Big Data and What It Means for Your Business
You may or may not have heard about Big Data, a concept often confused as one thing as opposed to another. Like the concept of cloud computing, which didn’t find a place in popular parlance until 2010 with the popularization of remotely-hosted backup storage, Big Data wasn’t well-known among the industry as a whole. Even so, it has been an essential feature of many large retail-oriented businesses like Amazon for close to a decade.
However, there is a difference between Big Data and every other form of “data.” It is not what it is so much as what you do with it as a business: to gain value from it. You can use large files, including videos, to show your sensitivity to your customer’s needs and desires. Other types of data are seldom touched because they are merely static objects kept in the books for compliance and reference (e.g. credit card information). Any data, therefore, that can serve a purpose aside from being kept in storage can become Big Data, and hence valuable for your bottom line.
As an example, you get an email from amazon.com confirming a completed order. On that email, you’ll find several other items that Amazon wants you to consider for your next purchase. In the instant you bought the item, Amazon analyzed it, compared it with similar merchandise, and sent the names and pictures of those items to you. By taking this extra humanizing step, they’ve indicated that your item is as valuable to them as it is to you, and they are willing to do more fast and easy business with you, the customer.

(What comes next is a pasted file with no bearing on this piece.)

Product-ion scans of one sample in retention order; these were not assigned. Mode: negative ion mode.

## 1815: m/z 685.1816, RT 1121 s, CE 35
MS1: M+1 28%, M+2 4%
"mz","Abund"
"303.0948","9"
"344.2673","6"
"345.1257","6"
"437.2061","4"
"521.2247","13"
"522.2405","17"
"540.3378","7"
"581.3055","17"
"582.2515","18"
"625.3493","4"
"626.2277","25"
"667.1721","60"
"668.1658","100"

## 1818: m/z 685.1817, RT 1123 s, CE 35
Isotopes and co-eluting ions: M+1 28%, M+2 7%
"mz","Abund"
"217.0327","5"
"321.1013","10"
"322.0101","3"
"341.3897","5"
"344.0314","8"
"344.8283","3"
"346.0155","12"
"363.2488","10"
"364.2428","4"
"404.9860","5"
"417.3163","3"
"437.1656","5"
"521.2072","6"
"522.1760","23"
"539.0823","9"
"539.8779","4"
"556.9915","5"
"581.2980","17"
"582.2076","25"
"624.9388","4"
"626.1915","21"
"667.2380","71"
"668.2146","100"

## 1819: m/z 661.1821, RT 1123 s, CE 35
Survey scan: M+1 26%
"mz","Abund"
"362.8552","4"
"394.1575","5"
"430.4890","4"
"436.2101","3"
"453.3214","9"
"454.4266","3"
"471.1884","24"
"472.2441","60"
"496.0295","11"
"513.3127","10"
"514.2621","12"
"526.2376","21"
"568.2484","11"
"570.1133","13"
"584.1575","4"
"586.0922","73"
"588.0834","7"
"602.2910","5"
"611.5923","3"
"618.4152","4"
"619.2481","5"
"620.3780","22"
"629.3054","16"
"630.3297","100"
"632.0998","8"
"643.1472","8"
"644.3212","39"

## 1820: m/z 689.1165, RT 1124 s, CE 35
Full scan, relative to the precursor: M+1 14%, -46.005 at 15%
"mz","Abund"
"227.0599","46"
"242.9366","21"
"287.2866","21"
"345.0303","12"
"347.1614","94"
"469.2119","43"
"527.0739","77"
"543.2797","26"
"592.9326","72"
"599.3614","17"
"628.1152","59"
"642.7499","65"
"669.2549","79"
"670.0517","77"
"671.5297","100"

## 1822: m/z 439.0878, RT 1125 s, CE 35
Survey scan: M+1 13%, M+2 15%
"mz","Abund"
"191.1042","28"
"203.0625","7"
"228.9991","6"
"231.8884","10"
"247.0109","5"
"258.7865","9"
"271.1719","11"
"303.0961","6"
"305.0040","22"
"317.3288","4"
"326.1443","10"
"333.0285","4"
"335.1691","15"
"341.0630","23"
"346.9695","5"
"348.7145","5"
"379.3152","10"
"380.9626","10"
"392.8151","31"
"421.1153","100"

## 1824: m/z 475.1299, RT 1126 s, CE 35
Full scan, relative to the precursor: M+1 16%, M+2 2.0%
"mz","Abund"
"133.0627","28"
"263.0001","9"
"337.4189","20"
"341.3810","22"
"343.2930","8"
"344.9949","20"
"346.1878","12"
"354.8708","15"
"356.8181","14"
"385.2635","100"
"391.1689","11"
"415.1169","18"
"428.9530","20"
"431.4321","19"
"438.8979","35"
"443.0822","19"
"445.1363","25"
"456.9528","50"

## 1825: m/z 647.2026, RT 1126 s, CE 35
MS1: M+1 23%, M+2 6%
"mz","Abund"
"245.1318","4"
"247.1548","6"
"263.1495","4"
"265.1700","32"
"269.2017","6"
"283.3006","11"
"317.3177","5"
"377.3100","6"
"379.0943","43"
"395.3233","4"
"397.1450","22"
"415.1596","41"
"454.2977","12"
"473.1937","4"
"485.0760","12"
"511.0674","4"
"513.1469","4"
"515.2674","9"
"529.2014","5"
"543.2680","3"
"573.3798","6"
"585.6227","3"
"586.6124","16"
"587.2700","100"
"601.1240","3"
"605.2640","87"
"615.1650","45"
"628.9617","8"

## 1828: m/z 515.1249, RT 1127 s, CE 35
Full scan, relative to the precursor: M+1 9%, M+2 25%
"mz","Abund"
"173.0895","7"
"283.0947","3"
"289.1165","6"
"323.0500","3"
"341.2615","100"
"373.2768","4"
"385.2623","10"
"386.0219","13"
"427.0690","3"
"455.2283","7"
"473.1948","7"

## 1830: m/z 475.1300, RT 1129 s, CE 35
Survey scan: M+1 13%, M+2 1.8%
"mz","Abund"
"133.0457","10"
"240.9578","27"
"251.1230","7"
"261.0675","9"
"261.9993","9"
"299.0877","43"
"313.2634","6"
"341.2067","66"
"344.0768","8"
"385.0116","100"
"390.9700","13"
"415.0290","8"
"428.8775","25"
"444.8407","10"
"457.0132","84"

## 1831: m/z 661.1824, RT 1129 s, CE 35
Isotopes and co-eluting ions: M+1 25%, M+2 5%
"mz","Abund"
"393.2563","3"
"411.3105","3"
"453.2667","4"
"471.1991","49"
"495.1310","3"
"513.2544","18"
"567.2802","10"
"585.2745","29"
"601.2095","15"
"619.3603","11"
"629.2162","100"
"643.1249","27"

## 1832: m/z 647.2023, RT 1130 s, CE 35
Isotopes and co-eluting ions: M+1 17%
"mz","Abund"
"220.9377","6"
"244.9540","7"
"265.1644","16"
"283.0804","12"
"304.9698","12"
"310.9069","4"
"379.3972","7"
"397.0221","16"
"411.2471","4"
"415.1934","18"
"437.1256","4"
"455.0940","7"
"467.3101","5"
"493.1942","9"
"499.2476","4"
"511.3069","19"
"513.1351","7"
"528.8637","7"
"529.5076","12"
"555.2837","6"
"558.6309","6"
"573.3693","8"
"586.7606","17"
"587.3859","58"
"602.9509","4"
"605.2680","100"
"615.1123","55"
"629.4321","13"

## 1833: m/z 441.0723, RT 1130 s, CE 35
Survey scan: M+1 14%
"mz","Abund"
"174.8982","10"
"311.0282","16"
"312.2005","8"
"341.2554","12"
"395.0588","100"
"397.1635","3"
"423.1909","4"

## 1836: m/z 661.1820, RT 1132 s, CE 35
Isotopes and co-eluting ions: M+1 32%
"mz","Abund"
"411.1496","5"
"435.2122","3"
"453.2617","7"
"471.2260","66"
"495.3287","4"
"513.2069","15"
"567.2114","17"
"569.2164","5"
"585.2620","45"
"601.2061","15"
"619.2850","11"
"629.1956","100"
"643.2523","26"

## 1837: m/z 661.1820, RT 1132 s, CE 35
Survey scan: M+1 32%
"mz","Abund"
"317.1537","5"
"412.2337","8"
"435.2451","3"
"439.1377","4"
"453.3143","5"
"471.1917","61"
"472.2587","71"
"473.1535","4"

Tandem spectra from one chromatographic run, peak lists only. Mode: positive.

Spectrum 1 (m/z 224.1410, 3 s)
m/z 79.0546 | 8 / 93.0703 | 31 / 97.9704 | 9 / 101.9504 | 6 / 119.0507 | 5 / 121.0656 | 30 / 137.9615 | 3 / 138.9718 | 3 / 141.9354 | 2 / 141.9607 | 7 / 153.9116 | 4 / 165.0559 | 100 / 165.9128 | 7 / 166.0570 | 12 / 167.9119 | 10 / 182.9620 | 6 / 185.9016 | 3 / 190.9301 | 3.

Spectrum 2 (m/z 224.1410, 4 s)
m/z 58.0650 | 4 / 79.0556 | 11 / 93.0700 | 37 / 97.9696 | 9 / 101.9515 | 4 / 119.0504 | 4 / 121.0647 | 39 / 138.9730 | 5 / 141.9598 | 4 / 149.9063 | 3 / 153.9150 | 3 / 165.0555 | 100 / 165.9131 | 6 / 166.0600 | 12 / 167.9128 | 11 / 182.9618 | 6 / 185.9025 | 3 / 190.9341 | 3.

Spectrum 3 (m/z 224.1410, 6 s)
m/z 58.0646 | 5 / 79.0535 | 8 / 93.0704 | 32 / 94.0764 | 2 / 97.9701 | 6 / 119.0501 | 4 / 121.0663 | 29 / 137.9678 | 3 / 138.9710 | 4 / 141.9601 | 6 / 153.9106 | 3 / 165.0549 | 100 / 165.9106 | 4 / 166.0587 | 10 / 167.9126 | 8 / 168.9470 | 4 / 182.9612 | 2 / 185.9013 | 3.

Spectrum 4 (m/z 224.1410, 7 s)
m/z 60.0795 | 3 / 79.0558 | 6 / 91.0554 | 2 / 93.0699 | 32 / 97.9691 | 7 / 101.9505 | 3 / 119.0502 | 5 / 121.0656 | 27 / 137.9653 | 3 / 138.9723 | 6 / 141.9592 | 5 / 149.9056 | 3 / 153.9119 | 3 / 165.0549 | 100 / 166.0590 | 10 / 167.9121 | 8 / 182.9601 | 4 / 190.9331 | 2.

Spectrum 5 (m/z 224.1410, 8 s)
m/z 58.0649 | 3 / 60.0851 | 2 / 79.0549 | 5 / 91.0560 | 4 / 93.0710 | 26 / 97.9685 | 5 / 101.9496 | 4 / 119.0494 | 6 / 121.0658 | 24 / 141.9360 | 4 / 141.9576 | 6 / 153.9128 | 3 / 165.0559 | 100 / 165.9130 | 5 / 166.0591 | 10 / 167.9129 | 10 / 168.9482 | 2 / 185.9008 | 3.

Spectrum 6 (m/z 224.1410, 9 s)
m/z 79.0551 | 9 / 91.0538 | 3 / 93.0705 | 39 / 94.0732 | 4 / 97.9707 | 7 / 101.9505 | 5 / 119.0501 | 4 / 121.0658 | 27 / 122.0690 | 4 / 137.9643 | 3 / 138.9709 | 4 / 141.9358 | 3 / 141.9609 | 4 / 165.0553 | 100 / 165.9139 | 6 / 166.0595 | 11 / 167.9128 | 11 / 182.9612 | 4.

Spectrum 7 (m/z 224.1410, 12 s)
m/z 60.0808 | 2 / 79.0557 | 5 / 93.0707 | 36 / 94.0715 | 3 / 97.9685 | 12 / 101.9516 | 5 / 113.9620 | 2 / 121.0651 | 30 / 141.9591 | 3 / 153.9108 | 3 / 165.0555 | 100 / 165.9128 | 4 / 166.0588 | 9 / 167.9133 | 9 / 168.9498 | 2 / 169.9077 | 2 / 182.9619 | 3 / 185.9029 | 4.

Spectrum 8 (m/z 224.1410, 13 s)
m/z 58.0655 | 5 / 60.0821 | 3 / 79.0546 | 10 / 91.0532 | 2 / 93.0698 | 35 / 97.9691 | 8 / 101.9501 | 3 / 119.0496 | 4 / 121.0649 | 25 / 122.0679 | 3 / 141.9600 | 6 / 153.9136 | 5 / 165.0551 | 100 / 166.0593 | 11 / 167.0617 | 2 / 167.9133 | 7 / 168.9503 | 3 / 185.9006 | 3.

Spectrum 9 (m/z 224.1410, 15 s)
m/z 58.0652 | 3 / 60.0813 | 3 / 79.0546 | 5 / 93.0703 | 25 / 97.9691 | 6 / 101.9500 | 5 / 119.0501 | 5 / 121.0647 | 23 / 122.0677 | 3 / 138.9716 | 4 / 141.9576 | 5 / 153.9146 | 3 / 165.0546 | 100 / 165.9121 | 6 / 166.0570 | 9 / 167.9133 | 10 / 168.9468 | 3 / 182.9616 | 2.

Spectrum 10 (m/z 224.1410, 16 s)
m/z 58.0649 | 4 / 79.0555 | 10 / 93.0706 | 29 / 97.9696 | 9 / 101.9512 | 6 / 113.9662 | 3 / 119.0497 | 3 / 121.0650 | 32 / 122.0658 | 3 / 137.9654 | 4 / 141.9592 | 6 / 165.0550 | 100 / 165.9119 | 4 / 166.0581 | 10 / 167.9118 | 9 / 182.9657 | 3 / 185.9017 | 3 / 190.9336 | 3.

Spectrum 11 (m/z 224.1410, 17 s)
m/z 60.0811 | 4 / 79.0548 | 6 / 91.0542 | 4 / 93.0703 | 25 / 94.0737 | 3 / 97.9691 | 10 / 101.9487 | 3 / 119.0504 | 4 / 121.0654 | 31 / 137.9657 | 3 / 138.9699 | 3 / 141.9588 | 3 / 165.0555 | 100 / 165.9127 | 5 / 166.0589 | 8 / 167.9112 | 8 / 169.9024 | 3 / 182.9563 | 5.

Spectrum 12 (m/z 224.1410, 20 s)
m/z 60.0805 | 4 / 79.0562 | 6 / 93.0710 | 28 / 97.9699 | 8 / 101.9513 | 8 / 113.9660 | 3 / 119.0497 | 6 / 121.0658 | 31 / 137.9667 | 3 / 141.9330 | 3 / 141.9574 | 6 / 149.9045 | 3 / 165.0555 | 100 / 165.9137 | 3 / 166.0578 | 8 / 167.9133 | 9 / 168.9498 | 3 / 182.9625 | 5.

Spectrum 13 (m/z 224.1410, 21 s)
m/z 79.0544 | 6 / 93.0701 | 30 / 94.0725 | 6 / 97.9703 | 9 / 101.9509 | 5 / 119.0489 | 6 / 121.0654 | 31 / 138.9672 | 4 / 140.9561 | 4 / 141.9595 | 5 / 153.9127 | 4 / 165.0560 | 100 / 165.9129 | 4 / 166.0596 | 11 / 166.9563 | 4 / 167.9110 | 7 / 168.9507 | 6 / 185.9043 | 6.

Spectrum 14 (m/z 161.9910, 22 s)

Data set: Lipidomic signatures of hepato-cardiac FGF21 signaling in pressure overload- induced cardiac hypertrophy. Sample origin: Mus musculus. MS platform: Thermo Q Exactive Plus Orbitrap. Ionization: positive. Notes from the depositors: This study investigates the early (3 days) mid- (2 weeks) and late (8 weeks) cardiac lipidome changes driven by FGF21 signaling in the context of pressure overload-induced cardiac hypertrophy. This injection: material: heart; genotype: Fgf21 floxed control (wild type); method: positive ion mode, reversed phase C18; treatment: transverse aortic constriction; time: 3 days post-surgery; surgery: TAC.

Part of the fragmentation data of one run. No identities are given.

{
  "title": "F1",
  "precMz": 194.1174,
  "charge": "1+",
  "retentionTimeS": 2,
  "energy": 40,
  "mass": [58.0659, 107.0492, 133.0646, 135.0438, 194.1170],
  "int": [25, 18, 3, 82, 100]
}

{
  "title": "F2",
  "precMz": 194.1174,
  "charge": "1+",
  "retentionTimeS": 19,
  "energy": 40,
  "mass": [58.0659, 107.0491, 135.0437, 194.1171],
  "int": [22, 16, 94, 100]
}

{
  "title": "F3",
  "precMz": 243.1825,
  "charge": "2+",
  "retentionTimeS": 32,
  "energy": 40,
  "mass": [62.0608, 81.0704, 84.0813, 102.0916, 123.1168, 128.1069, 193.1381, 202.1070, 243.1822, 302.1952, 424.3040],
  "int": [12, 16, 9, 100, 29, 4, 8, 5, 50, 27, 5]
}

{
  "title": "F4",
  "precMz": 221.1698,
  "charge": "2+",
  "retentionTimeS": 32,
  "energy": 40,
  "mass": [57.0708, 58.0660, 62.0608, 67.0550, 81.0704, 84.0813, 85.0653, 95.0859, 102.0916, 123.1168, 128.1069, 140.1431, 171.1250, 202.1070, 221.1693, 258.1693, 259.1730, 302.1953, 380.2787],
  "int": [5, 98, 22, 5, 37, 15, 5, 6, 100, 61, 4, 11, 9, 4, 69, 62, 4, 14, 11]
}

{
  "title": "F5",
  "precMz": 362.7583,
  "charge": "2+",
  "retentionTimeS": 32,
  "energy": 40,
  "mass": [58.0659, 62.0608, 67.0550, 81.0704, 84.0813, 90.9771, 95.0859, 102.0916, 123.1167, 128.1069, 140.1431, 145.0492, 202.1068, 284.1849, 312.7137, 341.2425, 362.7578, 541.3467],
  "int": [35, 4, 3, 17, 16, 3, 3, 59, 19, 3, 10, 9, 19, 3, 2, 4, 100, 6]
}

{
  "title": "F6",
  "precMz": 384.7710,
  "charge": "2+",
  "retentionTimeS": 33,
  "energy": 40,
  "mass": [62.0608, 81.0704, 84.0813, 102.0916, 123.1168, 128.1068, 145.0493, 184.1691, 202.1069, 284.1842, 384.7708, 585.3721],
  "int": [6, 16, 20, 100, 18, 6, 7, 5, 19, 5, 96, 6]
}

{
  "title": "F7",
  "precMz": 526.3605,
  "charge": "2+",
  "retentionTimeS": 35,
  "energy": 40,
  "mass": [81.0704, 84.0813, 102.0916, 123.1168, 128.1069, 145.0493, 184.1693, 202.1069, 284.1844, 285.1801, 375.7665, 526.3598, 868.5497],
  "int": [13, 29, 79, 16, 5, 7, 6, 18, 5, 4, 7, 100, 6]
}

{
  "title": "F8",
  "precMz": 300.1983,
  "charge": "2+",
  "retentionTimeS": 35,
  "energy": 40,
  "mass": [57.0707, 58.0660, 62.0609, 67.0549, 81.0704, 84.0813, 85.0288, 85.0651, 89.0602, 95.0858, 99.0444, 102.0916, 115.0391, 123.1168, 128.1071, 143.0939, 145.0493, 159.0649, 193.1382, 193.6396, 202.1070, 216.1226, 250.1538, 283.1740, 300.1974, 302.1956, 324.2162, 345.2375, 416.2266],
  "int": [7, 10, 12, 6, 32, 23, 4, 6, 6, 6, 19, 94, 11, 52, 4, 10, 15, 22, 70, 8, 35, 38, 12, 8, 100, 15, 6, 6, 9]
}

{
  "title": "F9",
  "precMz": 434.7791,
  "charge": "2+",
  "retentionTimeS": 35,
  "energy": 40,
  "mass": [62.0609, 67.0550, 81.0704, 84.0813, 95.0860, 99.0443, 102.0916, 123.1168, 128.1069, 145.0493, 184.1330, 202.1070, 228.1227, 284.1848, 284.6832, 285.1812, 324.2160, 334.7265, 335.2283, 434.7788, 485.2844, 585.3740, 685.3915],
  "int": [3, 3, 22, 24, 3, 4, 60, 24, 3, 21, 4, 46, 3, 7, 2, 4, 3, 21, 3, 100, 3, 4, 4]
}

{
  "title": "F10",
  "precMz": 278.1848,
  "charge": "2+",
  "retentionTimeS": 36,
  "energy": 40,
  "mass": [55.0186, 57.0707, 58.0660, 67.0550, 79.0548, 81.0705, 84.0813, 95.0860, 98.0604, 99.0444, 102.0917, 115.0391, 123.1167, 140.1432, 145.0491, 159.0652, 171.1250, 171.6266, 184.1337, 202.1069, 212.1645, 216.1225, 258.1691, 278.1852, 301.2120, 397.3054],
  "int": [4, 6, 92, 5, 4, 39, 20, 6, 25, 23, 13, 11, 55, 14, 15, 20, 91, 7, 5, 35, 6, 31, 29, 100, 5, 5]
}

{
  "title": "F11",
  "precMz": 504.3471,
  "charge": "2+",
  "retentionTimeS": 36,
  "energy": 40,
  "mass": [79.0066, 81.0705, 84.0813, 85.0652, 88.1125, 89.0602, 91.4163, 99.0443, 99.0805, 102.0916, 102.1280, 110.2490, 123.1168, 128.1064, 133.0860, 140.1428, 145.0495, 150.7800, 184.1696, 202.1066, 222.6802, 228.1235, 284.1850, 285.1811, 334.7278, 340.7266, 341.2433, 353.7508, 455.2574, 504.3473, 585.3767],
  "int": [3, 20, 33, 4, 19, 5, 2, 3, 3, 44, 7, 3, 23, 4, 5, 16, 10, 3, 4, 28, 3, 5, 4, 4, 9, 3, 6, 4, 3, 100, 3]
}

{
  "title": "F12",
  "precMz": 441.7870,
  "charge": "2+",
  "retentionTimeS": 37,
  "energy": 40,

Another example is something we don’t really surf the Internet for: advertisements. (Unless you missed Super Bowl commercials, though they’re not the sort of advertisement we need to consider for our intents and purposes.) On any given Google search results page, they sit at the top or some distance away from the right side. Why? Any terms and combinations of terms that you enter into the search box are indexed and compared with pre-assigned terms — usually those supplied by the advertisement author — in a database somewhere. Along with other data that can be determined outside of the search box, such as the user’s IP address and physical location, these terms then get matched to a set of terms corresponding to the advertisement, which is fetched for your eyes to see (or avert).
Data in general is just stored somewhere, but whether the data can be transformed into something bigger than itself — thereby creating more value for your business — is determined by ingenuity and applicability. How do you think you can turn your manufacturing and distribution data into something greater than itself? Let us know in the comments.